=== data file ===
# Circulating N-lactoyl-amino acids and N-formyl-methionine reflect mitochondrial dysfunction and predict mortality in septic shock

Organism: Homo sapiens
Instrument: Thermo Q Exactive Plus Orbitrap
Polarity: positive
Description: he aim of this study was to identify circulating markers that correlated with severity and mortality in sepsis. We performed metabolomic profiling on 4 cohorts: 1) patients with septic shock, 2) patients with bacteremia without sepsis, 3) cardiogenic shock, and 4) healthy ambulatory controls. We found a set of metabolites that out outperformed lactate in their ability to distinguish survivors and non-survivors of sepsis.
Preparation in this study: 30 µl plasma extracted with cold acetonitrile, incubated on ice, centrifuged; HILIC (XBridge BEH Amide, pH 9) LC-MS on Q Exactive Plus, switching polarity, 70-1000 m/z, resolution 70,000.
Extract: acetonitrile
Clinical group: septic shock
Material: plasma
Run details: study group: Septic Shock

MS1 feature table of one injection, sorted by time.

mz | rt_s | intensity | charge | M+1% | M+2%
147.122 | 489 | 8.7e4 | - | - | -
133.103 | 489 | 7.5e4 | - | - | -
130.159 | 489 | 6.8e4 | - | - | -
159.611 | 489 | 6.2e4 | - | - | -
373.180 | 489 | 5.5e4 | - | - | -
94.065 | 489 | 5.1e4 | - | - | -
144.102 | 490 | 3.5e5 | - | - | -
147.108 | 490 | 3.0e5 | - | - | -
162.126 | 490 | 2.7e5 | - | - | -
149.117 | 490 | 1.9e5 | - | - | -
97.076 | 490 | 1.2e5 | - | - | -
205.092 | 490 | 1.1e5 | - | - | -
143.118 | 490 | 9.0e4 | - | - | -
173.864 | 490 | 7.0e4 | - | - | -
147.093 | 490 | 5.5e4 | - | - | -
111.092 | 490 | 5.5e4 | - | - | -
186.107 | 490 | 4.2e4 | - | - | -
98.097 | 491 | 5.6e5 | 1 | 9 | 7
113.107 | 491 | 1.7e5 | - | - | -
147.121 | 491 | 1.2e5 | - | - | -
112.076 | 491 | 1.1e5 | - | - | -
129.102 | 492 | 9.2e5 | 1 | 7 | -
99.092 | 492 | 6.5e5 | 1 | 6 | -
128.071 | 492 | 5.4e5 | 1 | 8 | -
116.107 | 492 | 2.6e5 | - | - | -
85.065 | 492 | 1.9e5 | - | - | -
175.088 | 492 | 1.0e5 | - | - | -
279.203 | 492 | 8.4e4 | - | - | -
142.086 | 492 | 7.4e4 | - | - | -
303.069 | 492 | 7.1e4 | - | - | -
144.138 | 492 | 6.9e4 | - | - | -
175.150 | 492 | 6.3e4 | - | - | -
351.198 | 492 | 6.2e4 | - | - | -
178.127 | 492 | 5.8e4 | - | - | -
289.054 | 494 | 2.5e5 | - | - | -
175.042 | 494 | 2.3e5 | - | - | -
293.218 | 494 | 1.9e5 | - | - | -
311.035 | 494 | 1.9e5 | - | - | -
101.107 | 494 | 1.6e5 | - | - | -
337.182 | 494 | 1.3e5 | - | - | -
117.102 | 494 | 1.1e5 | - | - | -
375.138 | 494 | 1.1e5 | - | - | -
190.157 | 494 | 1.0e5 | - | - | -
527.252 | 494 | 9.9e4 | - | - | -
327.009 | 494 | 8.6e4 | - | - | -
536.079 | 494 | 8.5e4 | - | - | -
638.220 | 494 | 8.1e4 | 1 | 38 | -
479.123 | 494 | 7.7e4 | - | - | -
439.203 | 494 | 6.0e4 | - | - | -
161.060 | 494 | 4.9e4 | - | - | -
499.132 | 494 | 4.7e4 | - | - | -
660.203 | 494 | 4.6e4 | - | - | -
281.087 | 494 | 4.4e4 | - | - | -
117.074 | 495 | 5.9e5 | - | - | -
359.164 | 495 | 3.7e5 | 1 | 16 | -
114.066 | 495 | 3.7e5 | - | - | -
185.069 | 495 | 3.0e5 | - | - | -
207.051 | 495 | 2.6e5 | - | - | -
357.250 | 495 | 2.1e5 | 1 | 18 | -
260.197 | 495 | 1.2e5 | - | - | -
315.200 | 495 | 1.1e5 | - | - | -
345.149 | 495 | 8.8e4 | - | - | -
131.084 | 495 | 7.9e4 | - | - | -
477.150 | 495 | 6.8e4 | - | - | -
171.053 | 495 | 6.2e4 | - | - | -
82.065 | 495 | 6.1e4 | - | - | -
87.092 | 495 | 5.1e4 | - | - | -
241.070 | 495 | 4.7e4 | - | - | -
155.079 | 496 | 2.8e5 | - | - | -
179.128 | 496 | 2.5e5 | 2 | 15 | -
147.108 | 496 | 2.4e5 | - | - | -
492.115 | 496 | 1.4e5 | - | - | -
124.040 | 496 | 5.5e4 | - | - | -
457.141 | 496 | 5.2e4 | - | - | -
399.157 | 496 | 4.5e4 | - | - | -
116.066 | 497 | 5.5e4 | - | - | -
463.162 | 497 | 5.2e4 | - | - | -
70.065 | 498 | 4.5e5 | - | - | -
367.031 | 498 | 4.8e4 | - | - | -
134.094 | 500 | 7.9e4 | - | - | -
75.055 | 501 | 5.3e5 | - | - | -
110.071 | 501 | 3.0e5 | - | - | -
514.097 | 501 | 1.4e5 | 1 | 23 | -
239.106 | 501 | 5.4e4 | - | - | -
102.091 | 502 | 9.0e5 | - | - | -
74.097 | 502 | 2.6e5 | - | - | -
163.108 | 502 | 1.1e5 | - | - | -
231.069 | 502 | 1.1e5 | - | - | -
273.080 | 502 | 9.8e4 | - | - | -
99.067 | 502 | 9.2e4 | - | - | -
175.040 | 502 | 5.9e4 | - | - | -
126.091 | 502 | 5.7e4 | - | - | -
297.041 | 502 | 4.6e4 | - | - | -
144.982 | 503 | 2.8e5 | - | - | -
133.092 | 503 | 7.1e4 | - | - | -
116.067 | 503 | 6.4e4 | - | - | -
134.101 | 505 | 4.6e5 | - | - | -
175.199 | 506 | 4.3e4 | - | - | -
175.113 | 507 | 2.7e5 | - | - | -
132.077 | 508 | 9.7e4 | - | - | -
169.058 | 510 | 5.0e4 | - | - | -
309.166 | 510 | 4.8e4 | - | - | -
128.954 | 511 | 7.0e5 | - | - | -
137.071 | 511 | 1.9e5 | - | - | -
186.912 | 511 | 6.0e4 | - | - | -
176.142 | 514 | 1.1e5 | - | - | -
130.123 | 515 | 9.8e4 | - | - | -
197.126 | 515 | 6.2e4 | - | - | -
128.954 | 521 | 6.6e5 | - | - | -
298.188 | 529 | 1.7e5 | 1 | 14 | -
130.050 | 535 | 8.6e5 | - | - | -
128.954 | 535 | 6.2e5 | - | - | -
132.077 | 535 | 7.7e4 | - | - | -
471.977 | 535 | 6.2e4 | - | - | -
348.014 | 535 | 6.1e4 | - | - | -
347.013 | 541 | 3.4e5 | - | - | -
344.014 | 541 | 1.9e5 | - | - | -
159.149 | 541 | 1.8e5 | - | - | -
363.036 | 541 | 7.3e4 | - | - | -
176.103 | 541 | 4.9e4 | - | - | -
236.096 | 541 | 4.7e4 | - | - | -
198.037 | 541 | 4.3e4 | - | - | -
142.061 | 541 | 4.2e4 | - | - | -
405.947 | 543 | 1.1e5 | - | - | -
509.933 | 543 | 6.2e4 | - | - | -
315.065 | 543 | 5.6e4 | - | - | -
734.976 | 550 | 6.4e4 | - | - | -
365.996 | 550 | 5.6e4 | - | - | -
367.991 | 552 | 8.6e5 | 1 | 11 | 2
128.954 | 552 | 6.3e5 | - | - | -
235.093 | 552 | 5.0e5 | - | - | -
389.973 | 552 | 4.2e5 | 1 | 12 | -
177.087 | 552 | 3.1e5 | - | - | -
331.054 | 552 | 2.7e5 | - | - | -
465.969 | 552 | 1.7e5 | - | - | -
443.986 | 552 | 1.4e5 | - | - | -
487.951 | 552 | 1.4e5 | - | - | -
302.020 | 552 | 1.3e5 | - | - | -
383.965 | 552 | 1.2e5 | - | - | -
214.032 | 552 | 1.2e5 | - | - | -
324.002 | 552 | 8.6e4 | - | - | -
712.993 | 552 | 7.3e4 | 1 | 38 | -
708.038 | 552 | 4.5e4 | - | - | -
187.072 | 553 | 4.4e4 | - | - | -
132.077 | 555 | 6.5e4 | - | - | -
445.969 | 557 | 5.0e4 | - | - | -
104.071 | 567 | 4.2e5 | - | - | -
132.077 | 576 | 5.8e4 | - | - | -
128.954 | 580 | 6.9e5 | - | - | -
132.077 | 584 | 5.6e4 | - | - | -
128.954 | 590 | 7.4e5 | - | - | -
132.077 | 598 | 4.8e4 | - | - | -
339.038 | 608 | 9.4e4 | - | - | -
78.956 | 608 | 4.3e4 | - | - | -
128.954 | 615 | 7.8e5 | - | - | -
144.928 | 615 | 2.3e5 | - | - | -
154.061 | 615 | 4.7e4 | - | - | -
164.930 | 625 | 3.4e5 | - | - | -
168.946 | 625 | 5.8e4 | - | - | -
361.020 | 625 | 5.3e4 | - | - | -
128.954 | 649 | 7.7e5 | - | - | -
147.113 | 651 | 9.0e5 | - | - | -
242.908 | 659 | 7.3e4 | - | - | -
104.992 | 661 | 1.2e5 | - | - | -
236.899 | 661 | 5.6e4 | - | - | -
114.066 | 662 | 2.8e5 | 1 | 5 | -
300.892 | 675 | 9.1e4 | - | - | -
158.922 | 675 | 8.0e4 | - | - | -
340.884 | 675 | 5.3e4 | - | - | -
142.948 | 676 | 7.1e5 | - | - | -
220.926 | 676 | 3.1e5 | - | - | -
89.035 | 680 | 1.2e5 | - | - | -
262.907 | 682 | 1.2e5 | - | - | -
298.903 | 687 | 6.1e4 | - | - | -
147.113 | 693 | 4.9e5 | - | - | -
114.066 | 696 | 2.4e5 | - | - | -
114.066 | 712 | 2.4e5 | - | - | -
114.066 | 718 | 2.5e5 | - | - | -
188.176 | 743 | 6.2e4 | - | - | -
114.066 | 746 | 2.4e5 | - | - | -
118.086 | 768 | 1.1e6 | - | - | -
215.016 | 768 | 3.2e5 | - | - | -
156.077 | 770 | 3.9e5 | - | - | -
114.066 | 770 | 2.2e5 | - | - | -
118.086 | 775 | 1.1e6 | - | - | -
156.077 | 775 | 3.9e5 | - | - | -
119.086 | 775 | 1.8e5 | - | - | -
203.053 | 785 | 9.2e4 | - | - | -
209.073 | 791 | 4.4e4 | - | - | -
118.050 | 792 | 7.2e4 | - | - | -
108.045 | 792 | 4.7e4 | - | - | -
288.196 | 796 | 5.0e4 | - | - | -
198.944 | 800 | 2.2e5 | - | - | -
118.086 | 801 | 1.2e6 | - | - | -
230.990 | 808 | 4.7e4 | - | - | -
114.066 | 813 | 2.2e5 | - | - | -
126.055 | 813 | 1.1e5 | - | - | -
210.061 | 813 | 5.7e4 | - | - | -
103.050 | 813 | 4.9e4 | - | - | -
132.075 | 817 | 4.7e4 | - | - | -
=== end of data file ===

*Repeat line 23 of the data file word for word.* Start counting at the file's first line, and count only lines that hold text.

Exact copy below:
97.076 | 490 | 1.2e5 | - | - | -